Hyperkalemia: Care Instructions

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Your Care Instructions

Hyperkalemia is too much potassium in the blood. Potassium helps keep the right mix of fluids in your body. It also helps your nerves and muscles work as they should. And it keeps your heartbeat in a normal rhythm. Some things can raise potassium levels. These include some health problems, medicines, and kidney problems. (Normally, your kidneys remove extra potassium.)

Too much potassium can cause nausea. It also can cause a heartbeat that isn't normal. But you may not have any symptoms. Too much potassium can be dangerous. That's why it's important to treat it. If you are taking any of the medicines that can raise your levels, your doctor will ask you to stop. You may get medicines to lower your levels. And you may have to limit or not eat foods that have a lot of potassium.

Follow-up care is a key part of your treatment and safety. Be sure to make and go to all appointments, and call your doctor or nurse call line if you are having problems. It's also a good idea to know your test results and keep a list of the medicines you take.

How can you care for yourself at home?

  • Take your medicines exactly as prescribed. Call your doctor or nurse call line if you think you are having a problem with your medicine.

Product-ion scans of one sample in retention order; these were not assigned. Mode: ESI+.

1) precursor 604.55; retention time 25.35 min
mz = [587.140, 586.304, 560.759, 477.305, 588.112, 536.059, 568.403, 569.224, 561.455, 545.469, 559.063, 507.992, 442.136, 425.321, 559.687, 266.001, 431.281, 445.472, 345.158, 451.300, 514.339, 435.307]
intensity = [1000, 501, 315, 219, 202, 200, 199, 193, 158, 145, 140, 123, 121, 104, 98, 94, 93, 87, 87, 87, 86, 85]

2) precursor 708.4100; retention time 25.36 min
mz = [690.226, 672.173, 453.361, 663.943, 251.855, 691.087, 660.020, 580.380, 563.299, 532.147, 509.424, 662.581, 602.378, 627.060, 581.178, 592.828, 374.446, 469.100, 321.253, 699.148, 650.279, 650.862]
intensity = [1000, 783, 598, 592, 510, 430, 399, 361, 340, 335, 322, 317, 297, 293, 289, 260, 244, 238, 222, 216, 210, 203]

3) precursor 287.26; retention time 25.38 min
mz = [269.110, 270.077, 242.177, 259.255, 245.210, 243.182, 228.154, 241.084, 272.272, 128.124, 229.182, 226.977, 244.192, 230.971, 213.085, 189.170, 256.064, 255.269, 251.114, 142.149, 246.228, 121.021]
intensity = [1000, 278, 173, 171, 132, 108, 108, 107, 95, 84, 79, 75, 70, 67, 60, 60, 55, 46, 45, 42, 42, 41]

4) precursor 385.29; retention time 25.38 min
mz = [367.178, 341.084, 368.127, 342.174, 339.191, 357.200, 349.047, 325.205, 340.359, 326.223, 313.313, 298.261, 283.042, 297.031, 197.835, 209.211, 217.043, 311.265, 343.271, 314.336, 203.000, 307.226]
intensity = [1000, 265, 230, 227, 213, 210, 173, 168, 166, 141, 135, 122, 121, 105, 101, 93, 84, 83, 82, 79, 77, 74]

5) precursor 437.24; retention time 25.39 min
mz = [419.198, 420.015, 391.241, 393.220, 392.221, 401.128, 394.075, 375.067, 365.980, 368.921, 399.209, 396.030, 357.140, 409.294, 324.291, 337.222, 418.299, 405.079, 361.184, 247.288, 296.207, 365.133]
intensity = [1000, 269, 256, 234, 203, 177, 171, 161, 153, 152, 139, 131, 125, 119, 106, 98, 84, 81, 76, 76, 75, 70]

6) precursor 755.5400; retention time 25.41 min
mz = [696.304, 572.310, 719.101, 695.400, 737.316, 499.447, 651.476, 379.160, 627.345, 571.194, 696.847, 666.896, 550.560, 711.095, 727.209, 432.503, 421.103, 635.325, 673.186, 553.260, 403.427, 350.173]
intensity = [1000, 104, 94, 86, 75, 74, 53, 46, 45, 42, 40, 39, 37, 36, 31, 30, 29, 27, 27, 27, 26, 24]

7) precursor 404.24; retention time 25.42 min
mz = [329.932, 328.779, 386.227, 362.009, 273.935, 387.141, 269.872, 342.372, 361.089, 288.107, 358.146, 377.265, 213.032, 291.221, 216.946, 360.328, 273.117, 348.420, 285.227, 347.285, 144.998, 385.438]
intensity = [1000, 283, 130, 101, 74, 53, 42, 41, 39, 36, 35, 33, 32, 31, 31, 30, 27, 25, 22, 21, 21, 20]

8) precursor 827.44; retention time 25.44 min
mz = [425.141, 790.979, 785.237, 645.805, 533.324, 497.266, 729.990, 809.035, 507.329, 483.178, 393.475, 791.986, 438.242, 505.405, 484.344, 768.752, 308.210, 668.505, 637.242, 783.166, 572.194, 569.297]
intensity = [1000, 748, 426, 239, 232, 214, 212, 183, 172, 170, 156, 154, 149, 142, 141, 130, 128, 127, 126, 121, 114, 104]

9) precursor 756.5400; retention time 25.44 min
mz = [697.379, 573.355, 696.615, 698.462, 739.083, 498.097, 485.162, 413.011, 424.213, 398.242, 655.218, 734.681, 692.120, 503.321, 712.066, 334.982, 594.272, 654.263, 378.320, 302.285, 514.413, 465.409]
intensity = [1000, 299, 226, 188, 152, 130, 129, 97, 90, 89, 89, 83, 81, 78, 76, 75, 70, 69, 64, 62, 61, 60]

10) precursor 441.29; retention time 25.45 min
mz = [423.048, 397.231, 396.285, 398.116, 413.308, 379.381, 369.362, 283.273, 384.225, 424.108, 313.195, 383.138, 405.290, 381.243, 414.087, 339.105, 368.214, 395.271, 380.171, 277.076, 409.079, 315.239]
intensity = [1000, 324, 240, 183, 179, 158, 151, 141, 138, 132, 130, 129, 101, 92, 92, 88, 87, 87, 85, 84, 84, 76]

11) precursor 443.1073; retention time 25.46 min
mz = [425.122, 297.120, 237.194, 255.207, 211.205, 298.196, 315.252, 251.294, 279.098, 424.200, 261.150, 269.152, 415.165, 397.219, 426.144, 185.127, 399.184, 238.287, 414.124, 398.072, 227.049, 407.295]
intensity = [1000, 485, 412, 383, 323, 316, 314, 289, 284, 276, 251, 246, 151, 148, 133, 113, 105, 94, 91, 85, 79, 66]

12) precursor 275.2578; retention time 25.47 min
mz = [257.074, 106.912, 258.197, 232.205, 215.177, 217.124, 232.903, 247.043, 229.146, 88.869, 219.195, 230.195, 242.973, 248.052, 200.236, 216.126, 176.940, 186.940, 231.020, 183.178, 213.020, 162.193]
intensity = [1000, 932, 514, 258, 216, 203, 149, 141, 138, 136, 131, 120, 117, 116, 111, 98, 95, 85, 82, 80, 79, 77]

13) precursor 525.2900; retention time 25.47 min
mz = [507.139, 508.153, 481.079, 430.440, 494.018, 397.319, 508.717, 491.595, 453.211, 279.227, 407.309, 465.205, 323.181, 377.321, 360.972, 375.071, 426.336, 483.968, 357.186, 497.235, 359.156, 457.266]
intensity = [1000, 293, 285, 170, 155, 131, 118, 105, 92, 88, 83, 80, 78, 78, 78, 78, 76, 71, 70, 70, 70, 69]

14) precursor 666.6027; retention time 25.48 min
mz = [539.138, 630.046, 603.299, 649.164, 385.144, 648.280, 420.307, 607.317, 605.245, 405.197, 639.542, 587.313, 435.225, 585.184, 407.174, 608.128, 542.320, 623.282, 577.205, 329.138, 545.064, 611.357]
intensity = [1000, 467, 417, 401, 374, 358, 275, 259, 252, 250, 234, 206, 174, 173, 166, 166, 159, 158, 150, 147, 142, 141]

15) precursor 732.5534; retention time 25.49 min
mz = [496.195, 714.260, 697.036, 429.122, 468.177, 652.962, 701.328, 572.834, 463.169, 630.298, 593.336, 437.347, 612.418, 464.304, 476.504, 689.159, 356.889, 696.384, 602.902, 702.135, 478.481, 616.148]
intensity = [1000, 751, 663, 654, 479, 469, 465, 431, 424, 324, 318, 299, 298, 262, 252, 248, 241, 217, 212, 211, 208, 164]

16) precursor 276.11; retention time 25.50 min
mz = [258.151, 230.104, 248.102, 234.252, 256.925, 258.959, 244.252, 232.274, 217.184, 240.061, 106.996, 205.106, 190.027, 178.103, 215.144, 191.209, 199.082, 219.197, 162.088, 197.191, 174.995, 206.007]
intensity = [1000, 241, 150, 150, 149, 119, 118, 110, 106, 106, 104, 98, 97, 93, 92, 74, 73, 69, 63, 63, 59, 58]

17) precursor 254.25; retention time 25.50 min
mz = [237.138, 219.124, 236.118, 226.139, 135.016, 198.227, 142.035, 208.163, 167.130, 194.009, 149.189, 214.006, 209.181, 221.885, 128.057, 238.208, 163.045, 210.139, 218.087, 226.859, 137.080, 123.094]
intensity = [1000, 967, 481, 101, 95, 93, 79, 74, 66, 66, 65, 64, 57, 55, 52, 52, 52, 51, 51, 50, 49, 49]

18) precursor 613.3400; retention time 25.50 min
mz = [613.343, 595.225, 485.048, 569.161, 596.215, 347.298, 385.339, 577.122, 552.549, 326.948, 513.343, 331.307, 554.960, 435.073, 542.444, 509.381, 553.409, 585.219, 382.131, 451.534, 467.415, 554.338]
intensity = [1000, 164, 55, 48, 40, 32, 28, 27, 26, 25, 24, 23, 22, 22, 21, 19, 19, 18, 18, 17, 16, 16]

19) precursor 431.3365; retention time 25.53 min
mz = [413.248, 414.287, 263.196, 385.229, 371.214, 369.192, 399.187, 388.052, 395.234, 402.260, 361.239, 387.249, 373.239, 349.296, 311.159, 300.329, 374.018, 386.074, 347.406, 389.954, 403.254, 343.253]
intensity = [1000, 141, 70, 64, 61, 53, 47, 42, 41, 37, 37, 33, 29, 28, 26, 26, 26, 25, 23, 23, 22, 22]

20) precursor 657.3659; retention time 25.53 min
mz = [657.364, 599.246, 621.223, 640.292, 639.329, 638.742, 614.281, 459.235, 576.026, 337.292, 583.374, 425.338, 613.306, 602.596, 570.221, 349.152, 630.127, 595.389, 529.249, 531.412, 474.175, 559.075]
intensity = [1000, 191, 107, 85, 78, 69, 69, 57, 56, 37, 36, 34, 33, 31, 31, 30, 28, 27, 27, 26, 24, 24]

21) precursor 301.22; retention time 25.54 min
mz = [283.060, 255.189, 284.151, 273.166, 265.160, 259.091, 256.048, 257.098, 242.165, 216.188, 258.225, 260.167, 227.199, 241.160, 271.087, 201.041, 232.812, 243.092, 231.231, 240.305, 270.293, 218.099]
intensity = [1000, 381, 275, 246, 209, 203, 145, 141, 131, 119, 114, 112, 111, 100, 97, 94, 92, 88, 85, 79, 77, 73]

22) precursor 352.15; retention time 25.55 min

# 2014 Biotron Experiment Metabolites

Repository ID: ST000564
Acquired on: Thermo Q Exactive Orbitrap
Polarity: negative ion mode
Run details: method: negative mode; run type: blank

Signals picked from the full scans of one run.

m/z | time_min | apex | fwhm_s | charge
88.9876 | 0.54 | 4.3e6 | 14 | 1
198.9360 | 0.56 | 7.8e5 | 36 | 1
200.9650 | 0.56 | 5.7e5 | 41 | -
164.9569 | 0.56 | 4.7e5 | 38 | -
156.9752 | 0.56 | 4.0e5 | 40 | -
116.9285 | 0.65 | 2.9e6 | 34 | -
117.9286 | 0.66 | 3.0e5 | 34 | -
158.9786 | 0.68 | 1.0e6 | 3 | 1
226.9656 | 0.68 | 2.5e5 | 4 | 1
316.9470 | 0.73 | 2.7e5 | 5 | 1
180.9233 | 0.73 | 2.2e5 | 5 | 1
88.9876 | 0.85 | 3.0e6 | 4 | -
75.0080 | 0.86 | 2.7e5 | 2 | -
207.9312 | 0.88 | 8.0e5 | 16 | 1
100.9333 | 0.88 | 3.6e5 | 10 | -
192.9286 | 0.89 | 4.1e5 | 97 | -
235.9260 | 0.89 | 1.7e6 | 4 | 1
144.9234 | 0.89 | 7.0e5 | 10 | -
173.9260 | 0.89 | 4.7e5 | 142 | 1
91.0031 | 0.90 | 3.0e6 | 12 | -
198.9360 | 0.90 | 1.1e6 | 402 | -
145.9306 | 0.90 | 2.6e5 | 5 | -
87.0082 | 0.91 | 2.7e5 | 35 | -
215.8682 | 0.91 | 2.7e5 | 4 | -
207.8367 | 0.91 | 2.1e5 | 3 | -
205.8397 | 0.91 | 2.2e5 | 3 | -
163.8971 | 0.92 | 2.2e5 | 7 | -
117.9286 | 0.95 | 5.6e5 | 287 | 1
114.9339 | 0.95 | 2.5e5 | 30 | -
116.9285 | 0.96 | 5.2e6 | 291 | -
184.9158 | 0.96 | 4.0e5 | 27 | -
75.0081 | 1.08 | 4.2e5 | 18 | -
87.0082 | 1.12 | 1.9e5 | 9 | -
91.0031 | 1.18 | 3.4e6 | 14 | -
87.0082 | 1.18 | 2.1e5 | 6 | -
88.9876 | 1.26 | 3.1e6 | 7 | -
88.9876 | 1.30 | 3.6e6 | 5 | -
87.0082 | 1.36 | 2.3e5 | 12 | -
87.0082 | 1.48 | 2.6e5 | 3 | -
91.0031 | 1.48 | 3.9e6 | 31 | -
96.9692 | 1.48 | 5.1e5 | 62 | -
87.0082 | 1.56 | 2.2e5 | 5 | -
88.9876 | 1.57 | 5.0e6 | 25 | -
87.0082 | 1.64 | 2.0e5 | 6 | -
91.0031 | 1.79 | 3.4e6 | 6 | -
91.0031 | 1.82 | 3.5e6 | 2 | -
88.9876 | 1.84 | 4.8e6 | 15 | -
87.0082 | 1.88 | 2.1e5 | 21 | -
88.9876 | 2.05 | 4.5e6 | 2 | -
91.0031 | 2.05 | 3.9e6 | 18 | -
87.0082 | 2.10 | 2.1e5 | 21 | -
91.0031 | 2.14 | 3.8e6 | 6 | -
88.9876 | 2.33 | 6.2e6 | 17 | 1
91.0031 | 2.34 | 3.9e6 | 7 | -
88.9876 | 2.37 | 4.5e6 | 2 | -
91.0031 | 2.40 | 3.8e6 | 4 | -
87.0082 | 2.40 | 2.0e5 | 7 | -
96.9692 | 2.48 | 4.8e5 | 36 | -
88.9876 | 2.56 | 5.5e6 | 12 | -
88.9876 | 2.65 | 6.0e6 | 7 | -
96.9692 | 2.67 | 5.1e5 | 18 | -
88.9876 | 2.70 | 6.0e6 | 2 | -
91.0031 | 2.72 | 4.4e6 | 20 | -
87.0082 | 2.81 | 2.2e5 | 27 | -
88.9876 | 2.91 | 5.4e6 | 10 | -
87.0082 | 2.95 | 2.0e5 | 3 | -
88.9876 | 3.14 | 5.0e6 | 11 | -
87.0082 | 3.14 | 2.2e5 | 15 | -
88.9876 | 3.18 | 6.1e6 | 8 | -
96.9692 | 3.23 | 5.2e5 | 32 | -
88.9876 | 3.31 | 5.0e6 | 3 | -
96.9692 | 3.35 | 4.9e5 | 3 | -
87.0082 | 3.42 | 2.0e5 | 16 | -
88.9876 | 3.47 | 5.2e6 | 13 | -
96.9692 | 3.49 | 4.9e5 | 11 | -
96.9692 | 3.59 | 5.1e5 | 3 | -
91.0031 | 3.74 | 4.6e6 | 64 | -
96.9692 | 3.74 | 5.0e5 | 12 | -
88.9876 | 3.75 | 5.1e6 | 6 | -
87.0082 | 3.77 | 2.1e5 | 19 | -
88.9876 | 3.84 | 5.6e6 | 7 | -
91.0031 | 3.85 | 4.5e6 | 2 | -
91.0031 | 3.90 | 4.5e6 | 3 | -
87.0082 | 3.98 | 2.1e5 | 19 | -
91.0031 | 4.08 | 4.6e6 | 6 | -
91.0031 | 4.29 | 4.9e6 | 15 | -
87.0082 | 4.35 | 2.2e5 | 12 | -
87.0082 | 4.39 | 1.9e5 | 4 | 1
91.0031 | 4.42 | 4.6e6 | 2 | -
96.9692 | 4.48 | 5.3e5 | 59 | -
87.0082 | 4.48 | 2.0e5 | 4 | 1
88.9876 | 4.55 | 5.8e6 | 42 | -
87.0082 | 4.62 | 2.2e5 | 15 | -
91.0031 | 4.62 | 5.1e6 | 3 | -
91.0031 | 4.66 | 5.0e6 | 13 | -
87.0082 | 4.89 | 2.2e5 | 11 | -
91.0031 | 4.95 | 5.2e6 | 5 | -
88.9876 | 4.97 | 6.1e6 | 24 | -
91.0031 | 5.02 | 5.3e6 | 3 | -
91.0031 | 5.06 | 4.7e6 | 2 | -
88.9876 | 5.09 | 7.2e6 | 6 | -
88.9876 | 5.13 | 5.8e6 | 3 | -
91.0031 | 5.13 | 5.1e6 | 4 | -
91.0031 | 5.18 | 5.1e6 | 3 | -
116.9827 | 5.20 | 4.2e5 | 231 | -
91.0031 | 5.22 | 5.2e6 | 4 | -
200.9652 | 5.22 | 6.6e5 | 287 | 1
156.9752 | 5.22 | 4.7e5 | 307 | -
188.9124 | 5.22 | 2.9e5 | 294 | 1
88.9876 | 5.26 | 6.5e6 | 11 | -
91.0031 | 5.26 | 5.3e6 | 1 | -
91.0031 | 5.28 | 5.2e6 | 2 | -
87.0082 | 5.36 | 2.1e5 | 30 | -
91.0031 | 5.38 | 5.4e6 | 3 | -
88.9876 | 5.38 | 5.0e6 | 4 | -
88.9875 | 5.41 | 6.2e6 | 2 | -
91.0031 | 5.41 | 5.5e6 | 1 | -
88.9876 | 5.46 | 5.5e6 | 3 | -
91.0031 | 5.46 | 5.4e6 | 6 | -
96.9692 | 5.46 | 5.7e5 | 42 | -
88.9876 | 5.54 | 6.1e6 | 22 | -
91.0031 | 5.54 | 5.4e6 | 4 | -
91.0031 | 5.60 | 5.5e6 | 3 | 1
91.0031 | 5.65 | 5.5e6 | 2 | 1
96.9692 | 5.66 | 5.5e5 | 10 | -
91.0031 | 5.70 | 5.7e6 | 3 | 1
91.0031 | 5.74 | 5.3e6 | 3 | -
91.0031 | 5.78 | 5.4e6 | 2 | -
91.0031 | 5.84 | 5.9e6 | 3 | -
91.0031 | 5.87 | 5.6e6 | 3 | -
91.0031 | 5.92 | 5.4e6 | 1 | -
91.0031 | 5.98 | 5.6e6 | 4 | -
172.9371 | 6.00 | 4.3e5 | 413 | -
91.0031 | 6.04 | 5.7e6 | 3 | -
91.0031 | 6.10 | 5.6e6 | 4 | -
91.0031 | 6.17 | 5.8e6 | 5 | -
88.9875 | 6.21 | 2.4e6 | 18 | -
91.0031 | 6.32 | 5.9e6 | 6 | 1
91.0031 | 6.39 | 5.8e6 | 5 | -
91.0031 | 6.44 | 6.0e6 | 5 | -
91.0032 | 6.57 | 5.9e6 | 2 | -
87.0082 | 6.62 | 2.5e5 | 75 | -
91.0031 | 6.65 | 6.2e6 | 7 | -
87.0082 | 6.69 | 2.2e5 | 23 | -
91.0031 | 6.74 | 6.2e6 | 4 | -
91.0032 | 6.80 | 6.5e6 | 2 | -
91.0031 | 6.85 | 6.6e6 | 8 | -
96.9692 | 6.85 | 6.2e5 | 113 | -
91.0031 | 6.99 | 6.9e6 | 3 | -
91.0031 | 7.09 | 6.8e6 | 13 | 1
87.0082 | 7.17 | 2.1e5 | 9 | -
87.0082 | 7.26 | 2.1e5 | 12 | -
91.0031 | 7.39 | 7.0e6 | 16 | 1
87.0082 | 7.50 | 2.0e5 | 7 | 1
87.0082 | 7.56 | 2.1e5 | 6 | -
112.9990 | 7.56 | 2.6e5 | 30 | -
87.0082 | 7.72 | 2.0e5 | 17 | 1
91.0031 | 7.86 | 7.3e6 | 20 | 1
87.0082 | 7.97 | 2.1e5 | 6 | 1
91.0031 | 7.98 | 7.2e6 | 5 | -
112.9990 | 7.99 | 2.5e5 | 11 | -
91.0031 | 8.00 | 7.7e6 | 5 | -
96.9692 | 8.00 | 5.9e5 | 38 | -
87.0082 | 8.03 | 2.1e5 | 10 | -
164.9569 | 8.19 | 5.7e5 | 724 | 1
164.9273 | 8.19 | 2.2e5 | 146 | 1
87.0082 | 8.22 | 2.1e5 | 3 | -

• Stop taking certain medicines if your doctor asks you to. They may be causing your high potassium levels. If you have concerns about stopping medicine, talk with your doctor.
  • If you have kidney, heart, or liver disease and have to limit fluids, talk with your doctor before you increase the amount of fluids you drink. If the doctor says it's okay, drink plenty of fluids. This means drinking enough so that your urine is light yellow or clear like water.
  • Avoid strenuous exercise until your doctor tells you it is okay.
  • Potassium is in many foods, including vegetables, fruits, and milk products. Foods high in potassium include bananas, cantaloupe, broccoli, milk, potatoes, and tomatoes.
  • Low-potassium foods include blueberries, raspberries, cucumbers, white or brown rice, spaghetti, and macaroni.
  • Do not use a salt substitute without talking to your doctor first. Most of these are very high in potassium.
  • Be sure to tell your doctor about any prescription, over-the-counter, or natural health products you take. Some of these can raise potassium.

When should you call for help?

Call 911 anytime you think you may need emergency care. For example, call if:

  • You passed out (lost consciousness).
  • You have trouble breathing.
  • You have an unusual heartbeat. Your heart may beat fast or skip beats.

Call your doctor or nurse call line now or seek immediate medical care if:

  • You have trouble urinating or can urinate only very small amounts.
  • Your nausea does not get better.

Watch closely for changes in your health, and be sure to contact your doctor or nurse call line if:

  • You do not get better as expected.
  • You want more help planning meals.

Where can you learn more?

Go to https://www.healthwise.net/patientEd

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Current as of: November 20, 2015